• 6/4 (spoken as six-quarter) is 6 x 1/4″ = 1 1/2″ thick.
  • 8/4 (spoken as eight-quarter) is 8 x 1/4″ = 2″ thick.

However, just like nominal and actual sizing for softwoods above, there is one more identifier that decides the actual thickness – the smoothness of the board.

Number of sides planed for hardwood lumber

The sawmill that cuts lumber from a log is very aggressive and results in “rough-sawn” lumber with very rough surfaces. The lumber needs to be planed to be smooth and flat before it can be used in a project.

Lumber yards may plane a few surfaces before selling the boards to give you a head start.

The number of surfaces that have been planed for you is denoted by S1S, S2S, S3S, and S4S.

  • S1S stands for “surfaced one side” and means that one side of the board has been surfaced or planed.
  • S2S stands for “surfaced 2 sides” denoting that two parallel faces of the board have been surfaced and planed.
  • S3S stands for “surfaced 3 sides” and indicates that the board has been surfaced on two parallel faces and one edge leaving the second edge rough.
  • S4S stands for “surfaced on 4 sides” and indicates that all four sides of the board have been surfaces and are parallel to the opposite face.
  • S1S2E stands for “Surface 1 side and 2 edges,” which indicates that the board has been surfaced on one face and 2 edges, leaving the second face rough.

As a result of the surfacing, the board loses thickness which results in the actual size being slightly smaller than the nominal size.

For example, an S1S 4/4 board is 7/8″ in actual thickness. See the hardwood lumber thickness chart below for more details.

Hardwood widths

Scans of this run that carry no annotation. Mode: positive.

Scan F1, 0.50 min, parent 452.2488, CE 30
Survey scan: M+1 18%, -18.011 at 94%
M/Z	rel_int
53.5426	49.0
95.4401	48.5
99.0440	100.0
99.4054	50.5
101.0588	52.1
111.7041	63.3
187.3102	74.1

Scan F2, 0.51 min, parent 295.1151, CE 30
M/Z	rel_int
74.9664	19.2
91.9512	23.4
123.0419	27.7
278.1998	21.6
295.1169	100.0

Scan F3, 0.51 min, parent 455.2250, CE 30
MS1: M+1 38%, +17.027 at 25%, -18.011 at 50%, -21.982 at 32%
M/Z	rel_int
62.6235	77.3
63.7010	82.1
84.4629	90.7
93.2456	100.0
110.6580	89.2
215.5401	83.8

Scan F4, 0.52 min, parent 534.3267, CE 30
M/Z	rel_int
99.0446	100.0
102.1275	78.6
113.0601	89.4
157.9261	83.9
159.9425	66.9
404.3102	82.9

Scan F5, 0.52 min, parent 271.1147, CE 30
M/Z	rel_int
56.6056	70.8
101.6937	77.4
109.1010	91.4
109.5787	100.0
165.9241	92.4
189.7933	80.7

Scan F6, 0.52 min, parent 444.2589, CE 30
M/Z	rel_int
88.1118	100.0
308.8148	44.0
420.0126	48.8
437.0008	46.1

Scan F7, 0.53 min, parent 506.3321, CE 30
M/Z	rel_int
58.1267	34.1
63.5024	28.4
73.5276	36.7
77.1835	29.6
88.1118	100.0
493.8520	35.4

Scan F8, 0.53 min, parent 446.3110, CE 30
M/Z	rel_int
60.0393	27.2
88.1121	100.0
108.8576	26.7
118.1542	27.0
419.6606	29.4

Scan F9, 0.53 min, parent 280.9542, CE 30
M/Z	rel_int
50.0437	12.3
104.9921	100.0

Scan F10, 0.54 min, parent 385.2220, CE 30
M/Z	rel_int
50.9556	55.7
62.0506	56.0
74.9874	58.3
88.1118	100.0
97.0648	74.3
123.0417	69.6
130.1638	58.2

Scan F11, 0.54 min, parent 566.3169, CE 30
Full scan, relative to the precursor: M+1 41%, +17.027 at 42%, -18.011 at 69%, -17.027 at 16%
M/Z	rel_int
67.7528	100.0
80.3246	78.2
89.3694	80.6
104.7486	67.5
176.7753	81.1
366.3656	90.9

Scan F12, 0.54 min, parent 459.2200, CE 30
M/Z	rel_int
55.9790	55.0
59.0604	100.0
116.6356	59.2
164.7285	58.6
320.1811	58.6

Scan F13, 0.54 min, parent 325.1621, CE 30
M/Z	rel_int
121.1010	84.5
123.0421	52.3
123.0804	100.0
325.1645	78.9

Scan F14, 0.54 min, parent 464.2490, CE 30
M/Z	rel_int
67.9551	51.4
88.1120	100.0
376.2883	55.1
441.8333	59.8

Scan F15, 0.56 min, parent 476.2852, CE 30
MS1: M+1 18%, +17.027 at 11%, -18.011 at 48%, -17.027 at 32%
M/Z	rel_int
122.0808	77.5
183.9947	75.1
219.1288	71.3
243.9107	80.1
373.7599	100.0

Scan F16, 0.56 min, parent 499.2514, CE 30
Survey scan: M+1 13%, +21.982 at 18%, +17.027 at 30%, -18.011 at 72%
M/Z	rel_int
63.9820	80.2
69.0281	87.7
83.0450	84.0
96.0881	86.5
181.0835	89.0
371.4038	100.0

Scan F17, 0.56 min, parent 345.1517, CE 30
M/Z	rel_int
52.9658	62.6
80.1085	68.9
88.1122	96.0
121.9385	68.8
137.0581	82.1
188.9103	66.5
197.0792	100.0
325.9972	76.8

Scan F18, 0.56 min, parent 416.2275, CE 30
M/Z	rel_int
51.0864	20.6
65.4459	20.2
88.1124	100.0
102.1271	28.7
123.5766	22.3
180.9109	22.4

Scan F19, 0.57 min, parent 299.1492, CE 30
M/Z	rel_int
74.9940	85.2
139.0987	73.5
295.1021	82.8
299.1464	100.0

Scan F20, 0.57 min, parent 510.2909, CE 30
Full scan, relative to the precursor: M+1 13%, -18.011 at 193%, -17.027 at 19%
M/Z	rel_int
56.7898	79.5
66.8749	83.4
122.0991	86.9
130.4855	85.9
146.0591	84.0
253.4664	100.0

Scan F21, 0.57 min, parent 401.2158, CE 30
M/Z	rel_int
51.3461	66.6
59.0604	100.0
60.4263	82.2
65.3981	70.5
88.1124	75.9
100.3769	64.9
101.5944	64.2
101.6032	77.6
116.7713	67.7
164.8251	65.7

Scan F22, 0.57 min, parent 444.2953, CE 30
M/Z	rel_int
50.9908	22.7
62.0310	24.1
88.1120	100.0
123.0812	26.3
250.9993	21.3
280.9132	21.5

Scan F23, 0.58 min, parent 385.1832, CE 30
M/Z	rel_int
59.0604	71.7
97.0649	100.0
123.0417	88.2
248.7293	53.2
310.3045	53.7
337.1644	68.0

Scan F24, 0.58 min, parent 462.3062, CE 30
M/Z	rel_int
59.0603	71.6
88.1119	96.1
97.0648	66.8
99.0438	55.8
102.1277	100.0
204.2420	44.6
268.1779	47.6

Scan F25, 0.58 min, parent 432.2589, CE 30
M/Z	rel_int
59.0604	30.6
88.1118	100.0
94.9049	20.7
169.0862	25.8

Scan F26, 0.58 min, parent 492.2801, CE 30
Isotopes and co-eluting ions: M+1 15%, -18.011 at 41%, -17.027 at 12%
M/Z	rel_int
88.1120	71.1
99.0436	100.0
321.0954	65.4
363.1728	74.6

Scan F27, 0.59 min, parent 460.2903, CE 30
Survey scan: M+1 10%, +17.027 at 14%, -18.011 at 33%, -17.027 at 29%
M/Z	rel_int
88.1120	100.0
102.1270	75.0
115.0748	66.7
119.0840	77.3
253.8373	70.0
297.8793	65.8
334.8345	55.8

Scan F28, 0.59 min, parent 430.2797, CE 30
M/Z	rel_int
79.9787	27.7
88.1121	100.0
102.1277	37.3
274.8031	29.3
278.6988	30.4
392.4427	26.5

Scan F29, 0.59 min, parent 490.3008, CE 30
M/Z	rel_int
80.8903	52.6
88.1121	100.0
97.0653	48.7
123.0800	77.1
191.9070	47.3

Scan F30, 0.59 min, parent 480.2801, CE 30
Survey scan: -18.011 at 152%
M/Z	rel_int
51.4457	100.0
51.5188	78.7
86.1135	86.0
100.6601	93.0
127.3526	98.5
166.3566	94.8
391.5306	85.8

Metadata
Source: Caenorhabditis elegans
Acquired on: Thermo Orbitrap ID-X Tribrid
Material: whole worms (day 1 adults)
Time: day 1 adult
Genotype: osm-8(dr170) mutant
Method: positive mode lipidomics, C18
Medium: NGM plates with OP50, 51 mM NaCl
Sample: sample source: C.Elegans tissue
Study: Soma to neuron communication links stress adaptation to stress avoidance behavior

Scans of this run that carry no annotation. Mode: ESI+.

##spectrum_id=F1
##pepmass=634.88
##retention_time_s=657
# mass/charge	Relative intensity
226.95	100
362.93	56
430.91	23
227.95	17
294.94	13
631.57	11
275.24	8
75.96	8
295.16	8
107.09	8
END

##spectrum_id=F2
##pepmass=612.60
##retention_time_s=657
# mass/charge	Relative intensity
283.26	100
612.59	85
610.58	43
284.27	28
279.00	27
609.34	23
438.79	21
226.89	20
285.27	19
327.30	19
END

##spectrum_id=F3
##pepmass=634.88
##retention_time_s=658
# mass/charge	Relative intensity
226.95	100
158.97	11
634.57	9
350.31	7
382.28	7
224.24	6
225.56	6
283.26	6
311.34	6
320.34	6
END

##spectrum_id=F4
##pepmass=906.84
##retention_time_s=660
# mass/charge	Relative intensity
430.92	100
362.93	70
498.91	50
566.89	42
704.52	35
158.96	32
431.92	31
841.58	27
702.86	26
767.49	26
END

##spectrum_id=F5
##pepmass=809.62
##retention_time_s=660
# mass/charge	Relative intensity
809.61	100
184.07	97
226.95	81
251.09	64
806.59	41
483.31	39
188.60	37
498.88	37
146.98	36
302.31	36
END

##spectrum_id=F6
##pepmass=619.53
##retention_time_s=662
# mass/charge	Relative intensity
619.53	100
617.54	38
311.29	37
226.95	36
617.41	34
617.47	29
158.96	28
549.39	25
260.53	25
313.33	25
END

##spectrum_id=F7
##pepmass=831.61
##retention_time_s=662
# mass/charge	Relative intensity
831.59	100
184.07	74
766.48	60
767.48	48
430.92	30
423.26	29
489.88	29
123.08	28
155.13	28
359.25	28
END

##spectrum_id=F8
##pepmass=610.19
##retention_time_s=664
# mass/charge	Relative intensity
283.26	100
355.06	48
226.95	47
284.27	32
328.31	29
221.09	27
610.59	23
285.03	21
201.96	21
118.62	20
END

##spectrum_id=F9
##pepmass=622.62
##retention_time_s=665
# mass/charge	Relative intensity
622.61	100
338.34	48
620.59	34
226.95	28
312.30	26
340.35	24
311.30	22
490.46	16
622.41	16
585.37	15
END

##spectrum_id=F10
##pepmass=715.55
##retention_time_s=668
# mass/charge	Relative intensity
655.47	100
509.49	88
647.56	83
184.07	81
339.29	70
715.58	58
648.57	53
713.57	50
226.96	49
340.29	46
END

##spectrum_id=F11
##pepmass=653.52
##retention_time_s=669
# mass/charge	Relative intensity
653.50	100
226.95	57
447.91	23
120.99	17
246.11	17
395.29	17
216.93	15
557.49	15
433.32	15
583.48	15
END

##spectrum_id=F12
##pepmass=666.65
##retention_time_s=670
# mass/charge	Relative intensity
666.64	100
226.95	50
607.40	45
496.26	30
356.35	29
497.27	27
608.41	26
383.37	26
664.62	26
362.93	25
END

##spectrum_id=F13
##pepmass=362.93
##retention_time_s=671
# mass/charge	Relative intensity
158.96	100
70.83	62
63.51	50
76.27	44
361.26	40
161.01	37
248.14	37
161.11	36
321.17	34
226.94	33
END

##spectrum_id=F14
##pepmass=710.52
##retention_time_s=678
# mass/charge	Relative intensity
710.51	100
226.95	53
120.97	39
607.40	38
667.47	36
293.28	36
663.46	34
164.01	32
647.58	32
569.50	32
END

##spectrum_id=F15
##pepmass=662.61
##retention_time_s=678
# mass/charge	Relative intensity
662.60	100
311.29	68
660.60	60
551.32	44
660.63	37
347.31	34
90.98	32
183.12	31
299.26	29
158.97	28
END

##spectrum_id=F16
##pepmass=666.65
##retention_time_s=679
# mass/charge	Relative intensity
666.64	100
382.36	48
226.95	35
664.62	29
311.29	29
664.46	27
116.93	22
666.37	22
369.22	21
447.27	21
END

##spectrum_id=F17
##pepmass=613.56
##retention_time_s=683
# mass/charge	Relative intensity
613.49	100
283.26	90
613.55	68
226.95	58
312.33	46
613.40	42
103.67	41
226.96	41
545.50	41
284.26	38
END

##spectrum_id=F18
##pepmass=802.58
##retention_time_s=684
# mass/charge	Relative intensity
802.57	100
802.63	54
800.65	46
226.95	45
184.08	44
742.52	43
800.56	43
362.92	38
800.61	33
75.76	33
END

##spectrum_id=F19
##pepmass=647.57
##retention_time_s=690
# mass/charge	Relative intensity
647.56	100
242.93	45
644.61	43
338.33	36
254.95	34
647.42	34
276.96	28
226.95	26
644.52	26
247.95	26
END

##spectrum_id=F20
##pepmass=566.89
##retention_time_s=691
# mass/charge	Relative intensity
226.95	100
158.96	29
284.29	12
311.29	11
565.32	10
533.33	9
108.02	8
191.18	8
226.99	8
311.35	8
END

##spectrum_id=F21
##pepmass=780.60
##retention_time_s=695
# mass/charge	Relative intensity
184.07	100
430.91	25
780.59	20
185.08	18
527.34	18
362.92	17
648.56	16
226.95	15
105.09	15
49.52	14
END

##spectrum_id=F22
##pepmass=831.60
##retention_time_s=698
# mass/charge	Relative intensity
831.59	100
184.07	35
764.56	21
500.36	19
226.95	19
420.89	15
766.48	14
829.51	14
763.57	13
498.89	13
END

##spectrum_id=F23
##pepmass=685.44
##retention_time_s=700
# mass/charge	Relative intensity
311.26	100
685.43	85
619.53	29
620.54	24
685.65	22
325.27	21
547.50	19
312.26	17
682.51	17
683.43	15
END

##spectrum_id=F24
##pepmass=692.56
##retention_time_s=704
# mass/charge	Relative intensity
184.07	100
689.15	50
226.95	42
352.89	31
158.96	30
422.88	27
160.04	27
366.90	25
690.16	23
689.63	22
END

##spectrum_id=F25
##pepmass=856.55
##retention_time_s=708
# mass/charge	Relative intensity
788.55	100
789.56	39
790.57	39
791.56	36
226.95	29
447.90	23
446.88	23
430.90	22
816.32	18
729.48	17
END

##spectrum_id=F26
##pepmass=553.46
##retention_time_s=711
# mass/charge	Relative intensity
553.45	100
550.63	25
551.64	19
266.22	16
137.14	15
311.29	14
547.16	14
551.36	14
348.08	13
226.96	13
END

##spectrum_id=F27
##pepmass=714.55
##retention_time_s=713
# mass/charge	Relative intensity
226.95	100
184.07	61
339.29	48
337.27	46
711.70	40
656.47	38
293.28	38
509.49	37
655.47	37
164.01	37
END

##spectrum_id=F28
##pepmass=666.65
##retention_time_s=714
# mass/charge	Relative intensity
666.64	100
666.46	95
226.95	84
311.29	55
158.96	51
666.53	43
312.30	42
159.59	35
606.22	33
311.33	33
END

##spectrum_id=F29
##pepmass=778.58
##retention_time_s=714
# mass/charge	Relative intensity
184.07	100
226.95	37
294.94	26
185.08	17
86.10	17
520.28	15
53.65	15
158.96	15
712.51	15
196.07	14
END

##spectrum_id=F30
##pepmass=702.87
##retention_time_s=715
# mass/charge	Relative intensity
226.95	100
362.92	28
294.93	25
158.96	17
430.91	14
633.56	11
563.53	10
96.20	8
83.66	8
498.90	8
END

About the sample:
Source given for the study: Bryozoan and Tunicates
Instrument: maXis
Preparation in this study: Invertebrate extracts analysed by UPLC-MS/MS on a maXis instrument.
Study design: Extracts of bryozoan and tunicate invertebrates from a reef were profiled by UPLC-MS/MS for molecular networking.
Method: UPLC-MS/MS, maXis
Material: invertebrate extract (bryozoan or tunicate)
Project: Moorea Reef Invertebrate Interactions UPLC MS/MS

Hardwood is usually available in random widths, but you can potentially find widths that are close to the standard widths of dimensional lumber.

What is a board foot?

Hardwoods are typically sold as $/board feet. A board foot is a unit of measurement based on the volume of the wood. The base unit for calculation is a board that is 1″ x 12″ x 12″.

  • 1 x 12 x12 = 144 cubic inches or 1 board foot.

To calculate how many board feet are in your lumber and hence the price, the formula is –

  • Thickness (inches) x Width (inches) x Length (inches) / 144 = Board Feet


  • A 60″ long, 5.25″ wide 4/4 board = (1 x 5.25 x 60)/144 = 2.29 board feet.

Hardwood Lumber Sizing Chart

Quarter SizeNominal SizeActual Size (S1S)Actual Size (S2S)

Get a downloadable version of the size chart here.

Plywood Dimensions

Plywood sheets are available in thicknesses ranging from 1/8″ all the way to 1″.

1/8″, 1/2″, and 3/4″ are the most commonly available. Similar to dimensional lumber, sanding and smoothing plywood in the manufacturing process removes material reducing the actual thickness of the sheet of plywood.

How to use pocket holes with plywood

Plywood comes in large sheets with the full sheet of plywood being 4 feet x 8 feet but you can also buy smaller sizes at home improvement stores.

Woodworking plans will typically denote the size of plywood required with the thickness and the size of the sheet.

  • full sheet = 4′ x 8′ plywood
  • half sheet = 4′ 4′ plywood
  • quarter sheet = 2′ x 4′ plywood

Now you know exactly what lumber sizes mean – whether it is softwood or hardwood, home improvement store, or lumberyard. You also know that nominal sizes and actual sizes are different which means you always want the actual measurements of your boards before starting on a project so you can adjust for the differences accordingly and have the correct size and amount of lumber for your next project.


Anika's goal is to inspire and empower beginners with woodworking, DIY, home improvement, and home decor ideas.
She wants everyone to unlock their creative potential and experience the feeling that comes with making something. Nothing feels better better than seeing something and saying "I can make that!"

Similar Posts


  1. How about posting this as a download? Maybe put the tables on a single page in the download so it can posted on a wall for quick reference.

    1. Anika Gandhi says:

      Hi Roger, It is available as a download. There is a pop up page that shows up letting you download it. However, I can see it can be a problem if yu have a pop up blocker. I will add a link to getting the download in the post. Thanks!

      1. As a handyman DYI, these dimensional charts will definitely be helpful…
        Thanks for sharing the article

  2. Hello dear friend. I just made my first planter box and working on my second one. The plans and pictures you provide are very helpful and valuable to me. Also simple to use and follow. THANK YOU.

Comments are closed.